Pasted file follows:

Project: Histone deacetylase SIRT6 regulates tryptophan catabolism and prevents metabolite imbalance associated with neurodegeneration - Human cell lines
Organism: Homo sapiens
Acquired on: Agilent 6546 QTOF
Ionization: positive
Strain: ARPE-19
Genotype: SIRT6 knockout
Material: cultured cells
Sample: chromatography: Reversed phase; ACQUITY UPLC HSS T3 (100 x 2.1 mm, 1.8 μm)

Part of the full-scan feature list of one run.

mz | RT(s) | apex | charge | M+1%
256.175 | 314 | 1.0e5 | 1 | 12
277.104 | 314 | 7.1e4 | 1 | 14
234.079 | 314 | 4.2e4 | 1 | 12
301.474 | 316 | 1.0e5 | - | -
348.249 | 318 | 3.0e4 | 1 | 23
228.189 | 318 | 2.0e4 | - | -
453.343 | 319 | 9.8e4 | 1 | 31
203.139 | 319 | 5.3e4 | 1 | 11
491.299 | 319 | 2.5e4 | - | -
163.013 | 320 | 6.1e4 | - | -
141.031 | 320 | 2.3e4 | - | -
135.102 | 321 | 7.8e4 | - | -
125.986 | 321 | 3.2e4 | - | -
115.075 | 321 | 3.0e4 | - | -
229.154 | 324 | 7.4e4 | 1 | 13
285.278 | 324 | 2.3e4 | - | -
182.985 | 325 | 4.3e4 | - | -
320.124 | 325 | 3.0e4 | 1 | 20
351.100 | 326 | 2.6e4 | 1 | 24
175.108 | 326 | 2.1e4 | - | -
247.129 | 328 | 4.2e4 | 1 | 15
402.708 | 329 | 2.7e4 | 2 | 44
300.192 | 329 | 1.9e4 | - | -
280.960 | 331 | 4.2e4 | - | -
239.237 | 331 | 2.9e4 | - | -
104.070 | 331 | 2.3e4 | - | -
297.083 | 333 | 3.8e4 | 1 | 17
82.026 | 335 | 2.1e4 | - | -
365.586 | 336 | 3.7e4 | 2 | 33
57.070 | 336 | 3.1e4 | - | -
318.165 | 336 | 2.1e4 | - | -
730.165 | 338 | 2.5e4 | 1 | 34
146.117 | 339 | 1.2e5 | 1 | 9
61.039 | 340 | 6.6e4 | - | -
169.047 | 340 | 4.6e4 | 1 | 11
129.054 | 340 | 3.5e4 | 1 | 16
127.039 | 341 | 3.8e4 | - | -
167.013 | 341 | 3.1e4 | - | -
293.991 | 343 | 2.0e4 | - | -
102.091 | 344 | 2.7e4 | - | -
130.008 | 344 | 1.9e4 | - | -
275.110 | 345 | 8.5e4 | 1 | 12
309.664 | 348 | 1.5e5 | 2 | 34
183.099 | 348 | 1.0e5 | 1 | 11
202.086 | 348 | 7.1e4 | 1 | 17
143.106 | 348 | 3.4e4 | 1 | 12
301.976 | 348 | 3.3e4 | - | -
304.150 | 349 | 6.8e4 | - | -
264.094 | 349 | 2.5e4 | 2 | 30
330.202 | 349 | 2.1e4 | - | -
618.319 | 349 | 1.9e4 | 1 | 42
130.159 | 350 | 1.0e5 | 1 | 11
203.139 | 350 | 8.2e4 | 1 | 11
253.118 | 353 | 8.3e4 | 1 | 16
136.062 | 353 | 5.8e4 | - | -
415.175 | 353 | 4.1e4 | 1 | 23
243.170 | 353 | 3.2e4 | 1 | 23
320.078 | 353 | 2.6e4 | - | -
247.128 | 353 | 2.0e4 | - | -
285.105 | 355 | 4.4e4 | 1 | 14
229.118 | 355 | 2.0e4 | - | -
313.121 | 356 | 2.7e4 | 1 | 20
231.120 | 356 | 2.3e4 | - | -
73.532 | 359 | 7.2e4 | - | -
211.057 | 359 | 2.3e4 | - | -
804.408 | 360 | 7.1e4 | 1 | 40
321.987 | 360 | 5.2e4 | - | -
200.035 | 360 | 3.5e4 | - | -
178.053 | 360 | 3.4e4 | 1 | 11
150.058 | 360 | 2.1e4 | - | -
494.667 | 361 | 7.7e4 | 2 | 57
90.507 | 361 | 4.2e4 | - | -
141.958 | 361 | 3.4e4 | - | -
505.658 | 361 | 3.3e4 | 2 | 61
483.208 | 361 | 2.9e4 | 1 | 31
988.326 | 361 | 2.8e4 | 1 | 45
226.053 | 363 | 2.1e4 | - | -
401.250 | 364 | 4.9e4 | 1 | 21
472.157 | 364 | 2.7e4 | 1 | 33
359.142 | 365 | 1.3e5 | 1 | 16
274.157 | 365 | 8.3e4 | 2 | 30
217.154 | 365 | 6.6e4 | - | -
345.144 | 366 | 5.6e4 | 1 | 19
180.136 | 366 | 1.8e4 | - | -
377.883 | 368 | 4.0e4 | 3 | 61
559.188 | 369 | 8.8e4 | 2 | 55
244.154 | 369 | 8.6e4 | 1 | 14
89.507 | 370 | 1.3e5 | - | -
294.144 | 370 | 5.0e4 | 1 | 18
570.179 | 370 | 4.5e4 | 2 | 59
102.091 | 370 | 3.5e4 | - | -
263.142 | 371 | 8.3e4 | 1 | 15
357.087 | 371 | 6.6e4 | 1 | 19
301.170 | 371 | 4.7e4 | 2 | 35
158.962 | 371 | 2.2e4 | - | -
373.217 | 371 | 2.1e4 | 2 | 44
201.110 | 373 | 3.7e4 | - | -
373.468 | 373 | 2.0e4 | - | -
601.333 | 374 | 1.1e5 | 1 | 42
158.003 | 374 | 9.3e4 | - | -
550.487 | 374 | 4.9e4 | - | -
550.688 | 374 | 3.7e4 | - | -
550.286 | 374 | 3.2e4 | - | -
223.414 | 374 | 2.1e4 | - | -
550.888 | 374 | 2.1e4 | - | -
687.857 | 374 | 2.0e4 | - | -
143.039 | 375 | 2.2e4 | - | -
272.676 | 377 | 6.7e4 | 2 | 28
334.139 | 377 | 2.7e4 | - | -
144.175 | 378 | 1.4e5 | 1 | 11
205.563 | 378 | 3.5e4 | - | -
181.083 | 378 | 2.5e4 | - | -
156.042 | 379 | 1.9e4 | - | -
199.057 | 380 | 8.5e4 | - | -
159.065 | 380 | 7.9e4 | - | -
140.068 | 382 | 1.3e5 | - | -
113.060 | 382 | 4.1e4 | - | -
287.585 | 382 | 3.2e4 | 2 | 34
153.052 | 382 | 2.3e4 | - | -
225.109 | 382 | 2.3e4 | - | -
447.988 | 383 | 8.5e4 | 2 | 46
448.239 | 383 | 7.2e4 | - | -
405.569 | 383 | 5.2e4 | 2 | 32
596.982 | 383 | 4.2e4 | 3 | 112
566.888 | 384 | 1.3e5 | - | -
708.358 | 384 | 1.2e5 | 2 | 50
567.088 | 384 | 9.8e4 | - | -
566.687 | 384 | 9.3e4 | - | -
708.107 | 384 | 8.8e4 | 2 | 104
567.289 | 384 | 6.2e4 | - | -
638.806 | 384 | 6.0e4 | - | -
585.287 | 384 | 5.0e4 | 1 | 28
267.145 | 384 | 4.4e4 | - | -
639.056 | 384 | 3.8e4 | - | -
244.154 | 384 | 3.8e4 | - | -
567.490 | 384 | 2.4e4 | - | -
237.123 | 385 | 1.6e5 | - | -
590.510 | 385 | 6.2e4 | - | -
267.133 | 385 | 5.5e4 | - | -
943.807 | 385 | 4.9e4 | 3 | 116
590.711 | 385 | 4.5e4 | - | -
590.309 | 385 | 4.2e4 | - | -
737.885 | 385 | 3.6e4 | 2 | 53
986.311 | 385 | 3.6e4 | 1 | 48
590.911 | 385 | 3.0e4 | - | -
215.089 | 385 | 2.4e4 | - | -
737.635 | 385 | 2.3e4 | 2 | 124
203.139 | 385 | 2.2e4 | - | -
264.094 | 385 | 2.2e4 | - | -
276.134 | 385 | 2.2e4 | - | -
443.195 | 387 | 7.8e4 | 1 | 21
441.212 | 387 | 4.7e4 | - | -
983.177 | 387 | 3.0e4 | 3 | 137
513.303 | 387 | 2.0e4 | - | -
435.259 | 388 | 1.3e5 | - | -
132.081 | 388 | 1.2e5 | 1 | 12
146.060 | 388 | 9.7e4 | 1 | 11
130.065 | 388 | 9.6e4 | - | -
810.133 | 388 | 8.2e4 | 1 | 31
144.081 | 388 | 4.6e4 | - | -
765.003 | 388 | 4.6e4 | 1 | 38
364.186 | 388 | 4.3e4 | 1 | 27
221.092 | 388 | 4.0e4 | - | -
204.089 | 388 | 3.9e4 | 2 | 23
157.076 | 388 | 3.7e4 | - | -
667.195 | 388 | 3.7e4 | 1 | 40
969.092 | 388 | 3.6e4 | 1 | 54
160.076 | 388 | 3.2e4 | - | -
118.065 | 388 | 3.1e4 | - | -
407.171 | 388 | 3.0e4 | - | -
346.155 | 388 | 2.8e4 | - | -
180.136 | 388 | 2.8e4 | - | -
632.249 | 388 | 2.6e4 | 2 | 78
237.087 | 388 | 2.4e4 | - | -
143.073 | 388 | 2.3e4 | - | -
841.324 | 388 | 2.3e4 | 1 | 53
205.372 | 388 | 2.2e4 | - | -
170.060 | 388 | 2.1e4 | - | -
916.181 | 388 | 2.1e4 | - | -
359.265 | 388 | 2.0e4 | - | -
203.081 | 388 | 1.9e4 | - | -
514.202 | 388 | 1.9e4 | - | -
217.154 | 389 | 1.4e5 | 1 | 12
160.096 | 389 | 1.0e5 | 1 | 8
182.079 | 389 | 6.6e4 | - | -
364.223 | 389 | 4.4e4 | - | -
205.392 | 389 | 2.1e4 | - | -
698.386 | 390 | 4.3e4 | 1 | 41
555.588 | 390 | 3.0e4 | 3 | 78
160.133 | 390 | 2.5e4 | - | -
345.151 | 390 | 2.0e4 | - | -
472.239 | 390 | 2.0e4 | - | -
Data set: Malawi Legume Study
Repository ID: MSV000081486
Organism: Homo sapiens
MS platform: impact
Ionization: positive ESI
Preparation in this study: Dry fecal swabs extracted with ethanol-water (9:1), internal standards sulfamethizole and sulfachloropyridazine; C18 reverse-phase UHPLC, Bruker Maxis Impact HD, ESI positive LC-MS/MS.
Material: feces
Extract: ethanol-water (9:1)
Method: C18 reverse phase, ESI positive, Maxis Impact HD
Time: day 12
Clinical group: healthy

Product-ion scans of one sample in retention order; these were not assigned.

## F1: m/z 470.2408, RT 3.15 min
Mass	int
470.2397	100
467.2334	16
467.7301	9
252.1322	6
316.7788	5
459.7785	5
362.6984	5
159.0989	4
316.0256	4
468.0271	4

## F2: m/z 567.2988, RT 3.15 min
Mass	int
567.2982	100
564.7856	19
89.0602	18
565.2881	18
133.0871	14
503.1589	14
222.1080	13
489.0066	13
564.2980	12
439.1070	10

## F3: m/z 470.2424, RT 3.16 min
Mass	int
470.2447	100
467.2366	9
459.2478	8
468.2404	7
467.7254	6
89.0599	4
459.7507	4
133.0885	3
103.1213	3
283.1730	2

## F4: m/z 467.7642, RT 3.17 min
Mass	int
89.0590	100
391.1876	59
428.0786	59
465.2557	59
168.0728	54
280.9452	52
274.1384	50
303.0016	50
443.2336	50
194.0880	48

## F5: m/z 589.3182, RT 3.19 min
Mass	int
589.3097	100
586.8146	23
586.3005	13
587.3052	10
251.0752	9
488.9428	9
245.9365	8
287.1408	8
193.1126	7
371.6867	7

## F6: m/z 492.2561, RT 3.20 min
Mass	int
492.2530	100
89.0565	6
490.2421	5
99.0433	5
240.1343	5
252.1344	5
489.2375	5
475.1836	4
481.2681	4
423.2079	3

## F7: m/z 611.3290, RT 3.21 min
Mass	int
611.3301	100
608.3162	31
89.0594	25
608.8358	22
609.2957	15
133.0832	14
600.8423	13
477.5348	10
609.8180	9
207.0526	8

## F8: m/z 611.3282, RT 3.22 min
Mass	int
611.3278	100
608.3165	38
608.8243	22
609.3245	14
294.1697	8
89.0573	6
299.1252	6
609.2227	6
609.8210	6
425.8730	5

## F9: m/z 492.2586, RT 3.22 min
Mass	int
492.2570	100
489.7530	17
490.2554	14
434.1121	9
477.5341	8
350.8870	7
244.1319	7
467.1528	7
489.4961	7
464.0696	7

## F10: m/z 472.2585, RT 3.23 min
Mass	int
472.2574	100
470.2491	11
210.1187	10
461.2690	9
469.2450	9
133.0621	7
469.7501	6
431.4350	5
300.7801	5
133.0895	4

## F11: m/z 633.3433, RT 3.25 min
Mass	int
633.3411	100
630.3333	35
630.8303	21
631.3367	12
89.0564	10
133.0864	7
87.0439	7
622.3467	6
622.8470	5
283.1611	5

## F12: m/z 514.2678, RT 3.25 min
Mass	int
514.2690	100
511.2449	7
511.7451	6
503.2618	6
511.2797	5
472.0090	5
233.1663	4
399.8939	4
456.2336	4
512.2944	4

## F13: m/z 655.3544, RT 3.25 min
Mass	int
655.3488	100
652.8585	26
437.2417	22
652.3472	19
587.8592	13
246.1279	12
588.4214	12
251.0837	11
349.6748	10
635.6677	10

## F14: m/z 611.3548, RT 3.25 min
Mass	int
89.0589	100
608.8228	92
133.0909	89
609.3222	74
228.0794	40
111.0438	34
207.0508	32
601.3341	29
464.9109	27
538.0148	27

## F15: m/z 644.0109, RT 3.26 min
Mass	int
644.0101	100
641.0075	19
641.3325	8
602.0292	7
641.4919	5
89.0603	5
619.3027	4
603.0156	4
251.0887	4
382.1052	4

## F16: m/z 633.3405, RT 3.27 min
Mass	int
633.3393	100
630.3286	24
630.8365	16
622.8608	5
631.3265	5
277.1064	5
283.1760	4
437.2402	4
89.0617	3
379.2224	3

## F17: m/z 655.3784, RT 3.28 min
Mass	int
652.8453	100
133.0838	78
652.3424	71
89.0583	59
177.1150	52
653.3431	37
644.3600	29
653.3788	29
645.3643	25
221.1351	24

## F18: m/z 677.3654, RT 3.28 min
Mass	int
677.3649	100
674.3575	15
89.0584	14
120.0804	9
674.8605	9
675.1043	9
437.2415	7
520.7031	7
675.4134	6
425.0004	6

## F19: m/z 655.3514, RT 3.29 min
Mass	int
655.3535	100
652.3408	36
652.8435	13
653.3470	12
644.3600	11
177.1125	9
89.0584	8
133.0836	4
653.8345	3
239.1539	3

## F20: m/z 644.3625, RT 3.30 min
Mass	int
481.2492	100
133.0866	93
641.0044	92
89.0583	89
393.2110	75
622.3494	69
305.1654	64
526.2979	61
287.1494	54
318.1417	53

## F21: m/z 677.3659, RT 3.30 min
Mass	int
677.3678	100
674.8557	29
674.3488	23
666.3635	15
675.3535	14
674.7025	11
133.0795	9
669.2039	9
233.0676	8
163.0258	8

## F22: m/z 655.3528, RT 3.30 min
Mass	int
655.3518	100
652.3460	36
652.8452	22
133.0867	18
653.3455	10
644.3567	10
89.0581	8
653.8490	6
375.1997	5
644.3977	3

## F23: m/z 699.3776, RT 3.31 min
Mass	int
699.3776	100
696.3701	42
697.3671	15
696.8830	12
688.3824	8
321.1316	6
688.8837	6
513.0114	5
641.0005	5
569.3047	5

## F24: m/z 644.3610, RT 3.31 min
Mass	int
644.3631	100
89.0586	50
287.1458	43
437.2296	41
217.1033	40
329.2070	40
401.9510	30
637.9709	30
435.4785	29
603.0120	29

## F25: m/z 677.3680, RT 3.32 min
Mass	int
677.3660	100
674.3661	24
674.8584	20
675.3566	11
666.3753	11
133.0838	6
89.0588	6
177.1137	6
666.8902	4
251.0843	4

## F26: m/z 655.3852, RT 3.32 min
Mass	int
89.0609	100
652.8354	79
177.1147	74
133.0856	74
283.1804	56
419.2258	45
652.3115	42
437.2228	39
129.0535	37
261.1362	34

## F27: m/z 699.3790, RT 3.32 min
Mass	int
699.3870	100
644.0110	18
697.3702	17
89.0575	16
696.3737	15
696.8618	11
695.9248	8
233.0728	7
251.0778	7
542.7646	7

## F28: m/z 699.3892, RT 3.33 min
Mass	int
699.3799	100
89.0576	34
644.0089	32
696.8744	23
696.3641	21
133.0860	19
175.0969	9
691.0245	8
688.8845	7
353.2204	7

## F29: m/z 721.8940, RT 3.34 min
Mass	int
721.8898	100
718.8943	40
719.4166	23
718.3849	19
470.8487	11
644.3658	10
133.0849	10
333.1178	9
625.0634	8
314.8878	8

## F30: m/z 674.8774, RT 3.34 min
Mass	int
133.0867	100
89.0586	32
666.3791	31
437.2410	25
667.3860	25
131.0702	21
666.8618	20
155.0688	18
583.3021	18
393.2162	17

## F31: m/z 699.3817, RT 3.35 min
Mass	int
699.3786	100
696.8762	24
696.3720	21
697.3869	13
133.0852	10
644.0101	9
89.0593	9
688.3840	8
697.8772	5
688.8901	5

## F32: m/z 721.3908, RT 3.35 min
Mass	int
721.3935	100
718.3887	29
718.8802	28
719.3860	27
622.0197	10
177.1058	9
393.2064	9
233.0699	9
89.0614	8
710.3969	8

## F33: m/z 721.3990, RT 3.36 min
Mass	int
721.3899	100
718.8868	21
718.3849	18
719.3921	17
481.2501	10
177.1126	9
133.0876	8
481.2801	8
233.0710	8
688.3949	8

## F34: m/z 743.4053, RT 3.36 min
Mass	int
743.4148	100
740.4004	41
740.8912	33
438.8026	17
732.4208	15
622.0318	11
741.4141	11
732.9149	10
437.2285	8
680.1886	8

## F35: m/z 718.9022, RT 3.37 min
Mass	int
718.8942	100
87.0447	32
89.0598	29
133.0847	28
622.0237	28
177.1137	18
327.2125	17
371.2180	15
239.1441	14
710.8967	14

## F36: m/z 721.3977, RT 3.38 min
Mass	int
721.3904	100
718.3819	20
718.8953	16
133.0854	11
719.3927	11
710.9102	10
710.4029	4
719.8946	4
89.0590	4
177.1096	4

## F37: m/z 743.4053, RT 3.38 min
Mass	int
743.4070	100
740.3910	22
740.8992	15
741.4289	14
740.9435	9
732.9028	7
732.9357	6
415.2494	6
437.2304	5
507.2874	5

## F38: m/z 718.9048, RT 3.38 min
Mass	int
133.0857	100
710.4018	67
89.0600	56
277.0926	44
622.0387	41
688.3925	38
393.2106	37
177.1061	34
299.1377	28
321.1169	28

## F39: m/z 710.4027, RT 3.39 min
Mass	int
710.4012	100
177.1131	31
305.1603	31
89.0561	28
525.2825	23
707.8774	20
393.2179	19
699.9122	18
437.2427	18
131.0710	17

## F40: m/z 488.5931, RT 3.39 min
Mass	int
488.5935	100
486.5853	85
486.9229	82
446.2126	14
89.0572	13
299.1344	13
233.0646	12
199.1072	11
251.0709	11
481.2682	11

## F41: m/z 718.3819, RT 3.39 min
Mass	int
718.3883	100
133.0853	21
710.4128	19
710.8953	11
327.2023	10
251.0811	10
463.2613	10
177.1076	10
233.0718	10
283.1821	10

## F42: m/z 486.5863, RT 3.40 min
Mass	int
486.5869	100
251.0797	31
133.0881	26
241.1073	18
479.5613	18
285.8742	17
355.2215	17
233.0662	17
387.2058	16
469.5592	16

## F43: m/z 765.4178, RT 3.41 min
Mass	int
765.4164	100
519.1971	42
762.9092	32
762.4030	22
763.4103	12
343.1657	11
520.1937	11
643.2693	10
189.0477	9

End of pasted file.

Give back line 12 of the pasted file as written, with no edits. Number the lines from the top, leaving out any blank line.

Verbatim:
277.104 | 314 | 7.1e4 | 1 | 14